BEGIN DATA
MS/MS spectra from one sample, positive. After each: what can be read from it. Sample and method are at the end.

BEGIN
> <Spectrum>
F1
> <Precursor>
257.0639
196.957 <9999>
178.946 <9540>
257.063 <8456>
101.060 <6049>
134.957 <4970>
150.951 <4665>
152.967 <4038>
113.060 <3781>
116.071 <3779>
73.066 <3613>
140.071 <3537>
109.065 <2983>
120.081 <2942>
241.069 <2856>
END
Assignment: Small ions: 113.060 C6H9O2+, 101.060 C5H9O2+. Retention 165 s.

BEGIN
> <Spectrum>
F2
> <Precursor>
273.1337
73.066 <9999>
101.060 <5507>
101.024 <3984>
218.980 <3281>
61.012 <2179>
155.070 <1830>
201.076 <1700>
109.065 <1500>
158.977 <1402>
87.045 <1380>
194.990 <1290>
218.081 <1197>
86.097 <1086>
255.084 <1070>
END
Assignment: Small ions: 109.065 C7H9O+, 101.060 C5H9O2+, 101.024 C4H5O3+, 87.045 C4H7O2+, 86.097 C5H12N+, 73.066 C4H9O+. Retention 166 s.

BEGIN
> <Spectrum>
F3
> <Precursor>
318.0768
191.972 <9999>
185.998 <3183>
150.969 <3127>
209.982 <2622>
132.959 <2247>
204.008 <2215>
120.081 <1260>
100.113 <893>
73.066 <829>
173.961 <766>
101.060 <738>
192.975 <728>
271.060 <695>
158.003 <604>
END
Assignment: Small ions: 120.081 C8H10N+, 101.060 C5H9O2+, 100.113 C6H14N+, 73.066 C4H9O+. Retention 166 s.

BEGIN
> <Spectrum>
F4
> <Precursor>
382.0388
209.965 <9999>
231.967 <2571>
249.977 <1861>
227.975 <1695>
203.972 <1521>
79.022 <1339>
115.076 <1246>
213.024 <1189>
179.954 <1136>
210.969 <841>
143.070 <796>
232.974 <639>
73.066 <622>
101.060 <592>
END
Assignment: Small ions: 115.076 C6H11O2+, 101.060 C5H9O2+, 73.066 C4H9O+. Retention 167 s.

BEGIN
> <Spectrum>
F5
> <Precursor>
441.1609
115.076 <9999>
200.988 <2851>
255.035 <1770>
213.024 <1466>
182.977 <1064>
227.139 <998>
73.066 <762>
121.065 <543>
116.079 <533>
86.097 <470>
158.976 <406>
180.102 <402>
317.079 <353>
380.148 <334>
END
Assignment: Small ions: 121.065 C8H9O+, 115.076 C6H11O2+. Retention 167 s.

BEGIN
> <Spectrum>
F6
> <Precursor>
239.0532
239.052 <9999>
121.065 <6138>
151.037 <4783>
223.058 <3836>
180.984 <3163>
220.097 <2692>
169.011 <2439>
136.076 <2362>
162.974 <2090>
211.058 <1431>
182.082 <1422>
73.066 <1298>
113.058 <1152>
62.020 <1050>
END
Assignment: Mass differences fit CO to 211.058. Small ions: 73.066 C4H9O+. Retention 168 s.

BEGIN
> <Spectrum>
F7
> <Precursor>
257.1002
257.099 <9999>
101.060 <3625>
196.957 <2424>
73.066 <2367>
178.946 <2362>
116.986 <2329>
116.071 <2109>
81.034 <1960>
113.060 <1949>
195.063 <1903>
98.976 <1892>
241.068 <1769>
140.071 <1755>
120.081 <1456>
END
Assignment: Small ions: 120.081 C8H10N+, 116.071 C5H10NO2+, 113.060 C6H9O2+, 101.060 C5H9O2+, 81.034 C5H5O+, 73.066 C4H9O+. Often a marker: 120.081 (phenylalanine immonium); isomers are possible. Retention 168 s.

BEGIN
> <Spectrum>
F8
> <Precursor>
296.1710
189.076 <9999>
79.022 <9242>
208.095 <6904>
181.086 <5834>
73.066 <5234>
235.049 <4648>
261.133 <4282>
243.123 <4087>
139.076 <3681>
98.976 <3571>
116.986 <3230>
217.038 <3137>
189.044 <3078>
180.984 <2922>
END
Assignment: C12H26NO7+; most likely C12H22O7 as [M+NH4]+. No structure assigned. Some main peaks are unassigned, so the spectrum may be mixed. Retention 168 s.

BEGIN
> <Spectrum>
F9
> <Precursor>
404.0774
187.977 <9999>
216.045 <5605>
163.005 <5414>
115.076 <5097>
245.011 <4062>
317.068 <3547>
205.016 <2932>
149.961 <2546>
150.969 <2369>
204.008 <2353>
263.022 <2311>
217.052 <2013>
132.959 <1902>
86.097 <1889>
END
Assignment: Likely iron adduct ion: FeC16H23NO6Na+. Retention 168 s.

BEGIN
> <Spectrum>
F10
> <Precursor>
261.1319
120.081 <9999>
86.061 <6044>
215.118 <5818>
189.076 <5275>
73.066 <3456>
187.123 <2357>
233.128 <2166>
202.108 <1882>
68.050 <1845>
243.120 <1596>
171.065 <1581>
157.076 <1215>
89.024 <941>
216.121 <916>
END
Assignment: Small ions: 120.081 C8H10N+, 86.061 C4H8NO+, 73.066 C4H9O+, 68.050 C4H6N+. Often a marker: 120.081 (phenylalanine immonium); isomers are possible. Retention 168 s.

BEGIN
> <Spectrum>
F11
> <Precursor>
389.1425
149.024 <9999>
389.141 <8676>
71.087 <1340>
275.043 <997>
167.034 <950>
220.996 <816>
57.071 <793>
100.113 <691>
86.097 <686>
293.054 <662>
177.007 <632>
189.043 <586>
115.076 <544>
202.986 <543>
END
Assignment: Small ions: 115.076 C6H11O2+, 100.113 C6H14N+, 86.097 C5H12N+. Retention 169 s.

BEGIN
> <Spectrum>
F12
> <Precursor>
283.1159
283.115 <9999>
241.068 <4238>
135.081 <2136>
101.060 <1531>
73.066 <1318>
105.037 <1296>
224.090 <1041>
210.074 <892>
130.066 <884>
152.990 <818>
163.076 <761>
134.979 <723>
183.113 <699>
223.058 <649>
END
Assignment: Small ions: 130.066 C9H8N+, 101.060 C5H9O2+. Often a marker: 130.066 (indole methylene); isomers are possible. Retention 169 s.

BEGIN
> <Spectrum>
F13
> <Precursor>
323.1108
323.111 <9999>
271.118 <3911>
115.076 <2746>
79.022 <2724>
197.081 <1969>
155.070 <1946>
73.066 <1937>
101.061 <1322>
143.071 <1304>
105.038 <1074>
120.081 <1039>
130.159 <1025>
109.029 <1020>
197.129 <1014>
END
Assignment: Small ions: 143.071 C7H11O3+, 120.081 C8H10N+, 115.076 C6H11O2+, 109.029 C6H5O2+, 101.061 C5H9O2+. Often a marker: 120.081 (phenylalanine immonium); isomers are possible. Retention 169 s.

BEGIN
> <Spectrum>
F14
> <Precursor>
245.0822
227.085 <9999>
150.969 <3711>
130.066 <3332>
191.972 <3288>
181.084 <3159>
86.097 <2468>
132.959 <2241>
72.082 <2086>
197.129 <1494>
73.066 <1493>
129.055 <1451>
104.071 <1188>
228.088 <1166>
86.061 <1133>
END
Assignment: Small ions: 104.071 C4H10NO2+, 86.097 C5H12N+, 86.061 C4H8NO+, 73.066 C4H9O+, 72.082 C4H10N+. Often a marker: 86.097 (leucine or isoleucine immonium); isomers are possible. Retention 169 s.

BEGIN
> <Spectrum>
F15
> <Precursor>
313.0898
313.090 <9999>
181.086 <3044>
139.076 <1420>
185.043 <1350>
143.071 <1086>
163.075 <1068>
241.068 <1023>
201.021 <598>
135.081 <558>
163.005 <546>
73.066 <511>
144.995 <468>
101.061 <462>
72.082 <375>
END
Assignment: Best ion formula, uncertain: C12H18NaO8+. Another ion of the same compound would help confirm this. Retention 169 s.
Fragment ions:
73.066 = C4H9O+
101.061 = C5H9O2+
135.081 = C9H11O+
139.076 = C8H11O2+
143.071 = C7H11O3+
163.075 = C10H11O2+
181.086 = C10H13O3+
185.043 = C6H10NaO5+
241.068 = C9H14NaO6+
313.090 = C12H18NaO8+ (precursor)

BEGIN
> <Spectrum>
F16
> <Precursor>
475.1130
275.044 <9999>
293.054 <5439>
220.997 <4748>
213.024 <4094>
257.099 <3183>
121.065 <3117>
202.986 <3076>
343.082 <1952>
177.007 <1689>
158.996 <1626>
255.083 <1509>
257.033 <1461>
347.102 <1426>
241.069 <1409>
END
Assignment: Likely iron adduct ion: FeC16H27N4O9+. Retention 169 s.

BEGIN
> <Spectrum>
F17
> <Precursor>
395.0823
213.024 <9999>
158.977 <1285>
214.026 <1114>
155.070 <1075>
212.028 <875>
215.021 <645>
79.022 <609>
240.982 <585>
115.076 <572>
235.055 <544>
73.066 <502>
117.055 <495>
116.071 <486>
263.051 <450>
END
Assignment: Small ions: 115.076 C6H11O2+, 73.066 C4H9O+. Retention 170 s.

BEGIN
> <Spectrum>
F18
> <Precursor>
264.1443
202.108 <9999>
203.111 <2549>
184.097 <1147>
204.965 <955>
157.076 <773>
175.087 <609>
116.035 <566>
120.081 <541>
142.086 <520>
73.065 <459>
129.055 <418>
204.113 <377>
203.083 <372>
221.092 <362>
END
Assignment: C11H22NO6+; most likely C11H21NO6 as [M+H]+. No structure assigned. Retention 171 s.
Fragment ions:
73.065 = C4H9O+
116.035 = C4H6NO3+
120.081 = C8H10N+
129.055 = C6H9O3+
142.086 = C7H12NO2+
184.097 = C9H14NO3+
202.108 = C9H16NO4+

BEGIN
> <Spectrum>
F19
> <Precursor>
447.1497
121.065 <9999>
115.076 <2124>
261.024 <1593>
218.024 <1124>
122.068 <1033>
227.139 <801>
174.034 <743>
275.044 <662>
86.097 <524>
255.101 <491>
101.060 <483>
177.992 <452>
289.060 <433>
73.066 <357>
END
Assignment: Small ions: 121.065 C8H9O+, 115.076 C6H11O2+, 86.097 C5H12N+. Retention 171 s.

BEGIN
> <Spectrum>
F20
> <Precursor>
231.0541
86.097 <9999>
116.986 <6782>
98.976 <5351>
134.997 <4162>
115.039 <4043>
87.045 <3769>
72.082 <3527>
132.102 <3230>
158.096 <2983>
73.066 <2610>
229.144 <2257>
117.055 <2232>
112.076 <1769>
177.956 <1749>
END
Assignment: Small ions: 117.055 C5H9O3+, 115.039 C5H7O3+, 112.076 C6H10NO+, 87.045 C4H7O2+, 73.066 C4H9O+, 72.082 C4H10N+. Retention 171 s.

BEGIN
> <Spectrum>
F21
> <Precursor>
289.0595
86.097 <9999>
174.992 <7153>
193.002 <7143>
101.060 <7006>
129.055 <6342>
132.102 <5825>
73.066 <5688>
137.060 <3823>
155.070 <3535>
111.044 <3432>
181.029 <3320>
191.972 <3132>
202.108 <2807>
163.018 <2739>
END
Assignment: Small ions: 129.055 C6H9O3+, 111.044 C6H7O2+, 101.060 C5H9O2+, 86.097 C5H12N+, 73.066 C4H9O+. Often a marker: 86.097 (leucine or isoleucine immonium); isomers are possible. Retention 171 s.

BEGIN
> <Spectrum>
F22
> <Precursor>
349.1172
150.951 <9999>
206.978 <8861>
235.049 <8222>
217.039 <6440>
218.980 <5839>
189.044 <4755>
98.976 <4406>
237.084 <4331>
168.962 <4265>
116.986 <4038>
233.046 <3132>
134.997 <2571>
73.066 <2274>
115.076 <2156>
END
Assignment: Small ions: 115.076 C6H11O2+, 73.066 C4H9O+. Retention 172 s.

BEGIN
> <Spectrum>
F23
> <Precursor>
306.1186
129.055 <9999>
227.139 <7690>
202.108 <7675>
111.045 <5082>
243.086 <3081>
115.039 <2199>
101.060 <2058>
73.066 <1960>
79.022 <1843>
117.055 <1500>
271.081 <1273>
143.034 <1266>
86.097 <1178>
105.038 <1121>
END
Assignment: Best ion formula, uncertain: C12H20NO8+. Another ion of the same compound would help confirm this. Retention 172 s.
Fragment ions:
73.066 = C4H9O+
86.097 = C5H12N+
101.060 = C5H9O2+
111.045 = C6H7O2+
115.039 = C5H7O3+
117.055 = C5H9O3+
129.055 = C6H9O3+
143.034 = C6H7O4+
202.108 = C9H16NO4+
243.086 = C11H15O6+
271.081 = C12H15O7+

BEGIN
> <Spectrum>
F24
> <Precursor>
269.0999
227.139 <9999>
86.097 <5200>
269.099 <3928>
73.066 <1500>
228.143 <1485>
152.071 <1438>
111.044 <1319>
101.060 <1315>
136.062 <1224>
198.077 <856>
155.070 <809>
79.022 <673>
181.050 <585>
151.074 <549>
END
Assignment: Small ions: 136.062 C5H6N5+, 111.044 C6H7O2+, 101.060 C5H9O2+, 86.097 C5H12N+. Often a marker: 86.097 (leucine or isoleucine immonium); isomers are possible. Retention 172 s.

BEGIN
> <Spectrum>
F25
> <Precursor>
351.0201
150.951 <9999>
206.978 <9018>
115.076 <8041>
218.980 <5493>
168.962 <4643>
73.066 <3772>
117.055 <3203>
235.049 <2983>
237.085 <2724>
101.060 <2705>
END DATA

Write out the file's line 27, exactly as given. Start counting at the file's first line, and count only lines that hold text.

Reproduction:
273.1337